South Africa will assign levels of lockdown restrictions for each of the country’s roughly 50 districts, depending on the number of active coronavirus infections there, Health Minister Zweli Mkhize said on Thursday.
The National Coronavirus Command Council, the government body overseeing efforts to contain the virus, will review the restrictions for each district every two weeks, Mkhize added, saying the country was moving away from a “one-size-fits-all” approach.
It was not immediately clear whether there would be restrictions on movement between districts, which vary widely in size and in population.
South Africa imposed one of the world’s strictest lockdowns in late March, only allowing people to leave their homes under a narrow set of circumstances, such as buying food or seeking medical help.
Restrictions were eased slightly on May 1, and President Cyril Ramaphosa said in an address to the nation on Wednesday that further easing would happen cautiously.
Mkhize, a former medical doctor who has won praise for his handling of the coronavirus crisis, said the district-based approach reflected the need to balance the risks of continuing economic restrictions with the likelihood of an upsurge in COVID-19 cases if restrictions ended abruptly.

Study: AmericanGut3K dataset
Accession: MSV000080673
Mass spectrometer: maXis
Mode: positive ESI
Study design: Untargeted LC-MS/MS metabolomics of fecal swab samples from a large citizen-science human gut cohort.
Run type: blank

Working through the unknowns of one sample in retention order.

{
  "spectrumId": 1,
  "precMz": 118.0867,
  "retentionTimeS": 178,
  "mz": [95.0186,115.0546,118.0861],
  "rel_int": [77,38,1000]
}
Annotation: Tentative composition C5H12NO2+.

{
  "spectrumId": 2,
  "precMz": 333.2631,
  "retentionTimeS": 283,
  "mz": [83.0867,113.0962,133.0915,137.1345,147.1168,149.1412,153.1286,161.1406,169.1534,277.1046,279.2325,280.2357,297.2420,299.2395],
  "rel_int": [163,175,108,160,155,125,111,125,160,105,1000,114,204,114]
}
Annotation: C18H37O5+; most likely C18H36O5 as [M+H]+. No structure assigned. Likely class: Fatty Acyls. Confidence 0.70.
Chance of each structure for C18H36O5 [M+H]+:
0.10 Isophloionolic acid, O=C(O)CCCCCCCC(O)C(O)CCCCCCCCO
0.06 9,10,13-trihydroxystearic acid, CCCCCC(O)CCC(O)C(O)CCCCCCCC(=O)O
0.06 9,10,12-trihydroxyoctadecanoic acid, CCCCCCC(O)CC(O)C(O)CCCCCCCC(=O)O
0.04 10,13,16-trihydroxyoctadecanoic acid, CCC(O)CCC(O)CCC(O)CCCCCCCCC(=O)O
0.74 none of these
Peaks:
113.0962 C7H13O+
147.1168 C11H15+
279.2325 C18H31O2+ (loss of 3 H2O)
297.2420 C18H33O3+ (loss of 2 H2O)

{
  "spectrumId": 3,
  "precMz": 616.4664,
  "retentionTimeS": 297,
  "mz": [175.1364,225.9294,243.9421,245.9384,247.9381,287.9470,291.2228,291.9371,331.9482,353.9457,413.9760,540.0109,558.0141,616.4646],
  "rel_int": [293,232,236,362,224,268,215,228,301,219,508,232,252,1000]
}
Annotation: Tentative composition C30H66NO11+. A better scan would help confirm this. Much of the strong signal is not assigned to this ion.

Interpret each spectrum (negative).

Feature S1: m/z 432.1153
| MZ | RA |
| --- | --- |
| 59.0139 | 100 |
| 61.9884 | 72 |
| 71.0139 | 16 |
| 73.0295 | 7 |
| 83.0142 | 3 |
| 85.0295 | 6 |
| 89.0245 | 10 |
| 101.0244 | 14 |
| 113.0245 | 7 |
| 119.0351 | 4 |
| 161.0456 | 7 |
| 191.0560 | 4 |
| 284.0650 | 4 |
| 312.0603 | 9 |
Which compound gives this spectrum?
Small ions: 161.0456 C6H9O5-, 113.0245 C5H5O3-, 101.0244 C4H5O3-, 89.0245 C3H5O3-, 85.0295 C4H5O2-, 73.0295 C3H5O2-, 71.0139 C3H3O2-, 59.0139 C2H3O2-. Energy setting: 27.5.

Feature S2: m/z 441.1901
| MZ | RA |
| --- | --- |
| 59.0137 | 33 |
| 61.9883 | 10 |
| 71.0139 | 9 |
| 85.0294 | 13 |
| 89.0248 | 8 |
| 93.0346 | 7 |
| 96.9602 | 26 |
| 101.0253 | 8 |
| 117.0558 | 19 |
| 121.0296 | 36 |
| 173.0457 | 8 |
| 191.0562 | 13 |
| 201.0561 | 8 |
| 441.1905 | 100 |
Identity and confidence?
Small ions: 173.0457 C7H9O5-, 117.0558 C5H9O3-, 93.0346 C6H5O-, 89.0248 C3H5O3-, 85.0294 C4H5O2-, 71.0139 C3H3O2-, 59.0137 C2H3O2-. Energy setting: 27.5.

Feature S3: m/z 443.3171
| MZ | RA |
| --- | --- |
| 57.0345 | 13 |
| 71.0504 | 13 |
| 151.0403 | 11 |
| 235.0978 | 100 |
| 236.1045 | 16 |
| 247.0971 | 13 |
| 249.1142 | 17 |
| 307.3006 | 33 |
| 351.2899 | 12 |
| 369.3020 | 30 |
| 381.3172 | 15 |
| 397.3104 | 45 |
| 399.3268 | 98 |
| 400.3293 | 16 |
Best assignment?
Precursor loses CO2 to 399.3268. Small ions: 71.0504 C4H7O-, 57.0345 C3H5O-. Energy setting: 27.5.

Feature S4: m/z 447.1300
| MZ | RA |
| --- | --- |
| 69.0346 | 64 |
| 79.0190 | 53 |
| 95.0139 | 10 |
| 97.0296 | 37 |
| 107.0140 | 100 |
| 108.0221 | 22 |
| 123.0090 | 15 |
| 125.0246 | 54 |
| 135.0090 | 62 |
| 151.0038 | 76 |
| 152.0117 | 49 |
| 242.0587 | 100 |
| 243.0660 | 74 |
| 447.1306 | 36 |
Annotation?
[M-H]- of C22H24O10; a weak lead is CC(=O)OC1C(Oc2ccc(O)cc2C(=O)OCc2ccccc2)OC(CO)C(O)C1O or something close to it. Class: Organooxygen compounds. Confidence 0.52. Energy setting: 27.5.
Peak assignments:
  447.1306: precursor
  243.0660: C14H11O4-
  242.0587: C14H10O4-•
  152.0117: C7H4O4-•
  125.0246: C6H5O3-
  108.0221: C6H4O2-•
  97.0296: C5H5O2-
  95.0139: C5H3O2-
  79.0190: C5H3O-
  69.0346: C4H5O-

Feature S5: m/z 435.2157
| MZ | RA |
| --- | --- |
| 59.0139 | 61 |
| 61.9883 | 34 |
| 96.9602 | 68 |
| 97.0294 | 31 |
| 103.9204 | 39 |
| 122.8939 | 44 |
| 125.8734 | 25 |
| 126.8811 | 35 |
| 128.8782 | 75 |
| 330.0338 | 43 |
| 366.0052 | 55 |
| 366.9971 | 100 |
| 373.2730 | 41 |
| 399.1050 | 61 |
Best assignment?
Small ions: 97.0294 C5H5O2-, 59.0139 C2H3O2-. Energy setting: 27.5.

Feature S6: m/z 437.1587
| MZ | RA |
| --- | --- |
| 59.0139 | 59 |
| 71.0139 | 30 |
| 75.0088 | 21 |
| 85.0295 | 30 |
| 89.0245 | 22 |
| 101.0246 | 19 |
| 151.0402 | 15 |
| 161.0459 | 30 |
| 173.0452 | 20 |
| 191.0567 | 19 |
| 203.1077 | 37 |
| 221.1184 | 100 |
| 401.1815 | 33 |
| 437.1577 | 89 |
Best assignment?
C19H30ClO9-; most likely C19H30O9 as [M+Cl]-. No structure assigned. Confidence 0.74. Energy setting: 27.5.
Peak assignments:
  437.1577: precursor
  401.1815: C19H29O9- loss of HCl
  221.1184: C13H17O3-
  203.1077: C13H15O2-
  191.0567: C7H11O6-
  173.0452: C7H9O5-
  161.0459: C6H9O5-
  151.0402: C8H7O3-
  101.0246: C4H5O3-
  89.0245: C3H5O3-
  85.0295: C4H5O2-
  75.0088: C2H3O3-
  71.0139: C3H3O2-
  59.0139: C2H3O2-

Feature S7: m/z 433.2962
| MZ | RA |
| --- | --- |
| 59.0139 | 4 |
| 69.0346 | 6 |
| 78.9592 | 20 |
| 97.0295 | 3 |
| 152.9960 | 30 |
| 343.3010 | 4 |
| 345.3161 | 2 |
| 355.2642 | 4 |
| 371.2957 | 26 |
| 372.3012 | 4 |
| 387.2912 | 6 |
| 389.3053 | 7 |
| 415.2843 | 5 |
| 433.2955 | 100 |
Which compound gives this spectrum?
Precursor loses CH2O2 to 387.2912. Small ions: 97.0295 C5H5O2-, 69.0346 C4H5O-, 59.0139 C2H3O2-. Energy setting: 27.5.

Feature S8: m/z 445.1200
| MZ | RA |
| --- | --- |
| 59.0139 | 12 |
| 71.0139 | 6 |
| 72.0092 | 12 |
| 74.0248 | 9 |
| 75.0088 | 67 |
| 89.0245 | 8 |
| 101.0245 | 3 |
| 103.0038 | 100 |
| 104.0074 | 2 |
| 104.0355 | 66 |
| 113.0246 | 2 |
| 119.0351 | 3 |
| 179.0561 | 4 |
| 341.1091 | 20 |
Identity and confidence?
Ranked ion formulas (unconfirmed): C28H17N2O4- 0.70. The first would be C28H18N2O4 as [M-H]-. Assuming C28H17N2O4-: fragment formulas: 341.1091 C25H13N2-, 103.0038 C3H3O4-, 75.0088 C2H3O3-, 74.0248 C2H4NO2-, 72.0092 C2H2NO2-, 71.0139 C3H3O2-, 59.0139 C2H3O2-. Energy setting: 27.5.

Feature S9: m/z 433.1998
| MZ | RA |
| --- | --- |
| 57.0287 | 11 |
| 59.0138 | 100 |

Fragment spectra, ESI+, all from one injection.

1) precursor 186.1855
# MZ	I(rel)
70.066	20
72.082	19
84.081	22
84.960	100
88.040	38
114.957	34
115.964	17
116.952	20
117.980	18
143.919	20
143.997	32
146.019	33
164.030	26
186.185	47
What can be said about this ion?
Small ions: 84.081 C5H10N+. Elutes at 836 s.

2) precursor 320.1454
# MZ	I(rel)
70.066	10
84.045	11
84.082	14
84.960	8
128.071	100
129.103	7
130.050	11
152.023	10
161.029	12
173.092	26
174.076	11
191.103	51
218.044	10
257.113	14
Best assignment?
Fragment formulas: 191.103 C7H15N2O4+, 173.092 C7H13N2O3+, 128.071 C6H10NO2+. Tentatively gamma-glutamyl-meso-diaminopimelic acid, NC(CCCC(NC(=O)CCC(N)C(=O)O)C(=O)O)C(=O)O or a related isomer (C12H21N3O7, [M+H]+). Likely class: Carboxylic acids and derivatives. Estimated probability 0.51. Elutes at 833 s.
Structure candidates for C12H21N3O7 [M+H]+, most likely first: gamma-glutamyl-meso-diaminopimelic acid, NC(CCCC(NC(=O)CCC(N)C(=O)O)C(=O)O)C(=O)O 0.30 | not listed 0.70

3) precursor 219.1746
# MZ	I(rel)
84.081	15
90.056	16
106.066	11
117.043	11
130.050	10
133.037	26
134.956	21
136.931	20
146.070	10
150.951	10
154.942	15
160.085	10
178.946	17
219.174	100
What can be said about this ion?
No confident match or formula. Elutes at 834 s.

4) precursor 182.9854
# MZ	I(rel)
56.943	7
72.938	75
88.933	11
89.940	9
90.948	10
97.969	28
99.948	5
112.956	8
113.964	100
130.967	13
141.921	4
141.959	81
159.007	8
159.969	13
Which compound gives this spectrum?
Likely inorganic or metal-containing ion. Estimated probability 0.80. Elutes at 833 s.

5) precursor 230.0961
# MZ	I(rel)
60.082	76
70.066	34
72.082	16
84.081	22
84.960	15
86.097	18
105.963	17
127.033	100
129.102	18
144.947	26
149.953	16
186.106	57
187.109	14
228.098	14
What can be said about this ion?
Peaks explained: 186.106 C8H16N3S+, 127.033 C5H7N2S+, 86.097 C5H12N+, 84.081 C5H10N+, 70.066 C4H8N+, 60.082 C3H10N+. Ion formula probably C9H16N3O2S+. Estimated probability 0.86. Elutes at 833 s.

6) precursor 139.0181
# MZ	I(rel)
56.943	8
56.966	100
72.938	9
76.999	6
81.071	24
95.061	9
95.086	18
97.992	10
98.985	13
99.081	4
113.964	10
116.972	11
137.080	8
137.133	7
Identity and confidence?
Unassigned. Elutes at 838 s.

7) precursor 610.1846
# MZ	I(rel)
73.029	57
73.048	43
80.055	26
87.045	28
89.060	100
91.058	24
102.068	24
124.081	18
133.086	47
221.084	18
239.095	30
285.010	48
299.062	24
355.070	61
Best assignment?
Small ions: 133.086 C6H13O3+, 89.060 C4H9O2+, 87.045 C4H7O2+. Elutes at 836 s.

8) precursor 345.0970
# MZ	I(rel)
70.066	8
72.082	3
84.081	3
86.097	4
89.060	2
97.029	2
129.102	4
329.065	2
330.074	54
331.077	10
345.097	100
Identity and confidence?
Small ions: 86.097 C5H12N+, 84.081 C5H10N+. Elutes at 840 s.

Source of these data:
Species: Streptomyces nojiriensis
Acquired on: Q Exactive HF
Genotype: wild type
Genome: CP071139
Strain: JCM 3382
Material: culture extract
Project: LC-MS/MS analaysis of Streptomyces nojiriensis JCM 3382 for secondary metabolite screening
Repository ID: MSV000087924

“Depending on the average active cases per 100 000 people, districts will be individually assigned levels of lockdown to prevent the spread of the virus,” Mkhize said.
He said the government was working hard to increase the number of beds in hospitals across the country and that cluster outbreaks in and around Cape Town were driving infections in the Western Cape and Eastern Cape provinces, two of the most badly affected.
South Africa had recorded 219 coronavirus deaths as of Wednesday, with 12 074 confirmed cases. Almost 70% of those were in the Western Cape and Eastern Cape.
The parts of the country with the highest rates of infection, including metropolitan areas, are likely to remain under stringent restrictions into June, Ramaphosa said on Wednesday.
That will take a heavy toll on the economy, which was already in recession before COVID-19 struck, and increase daily hardships for millions of poor South Africans.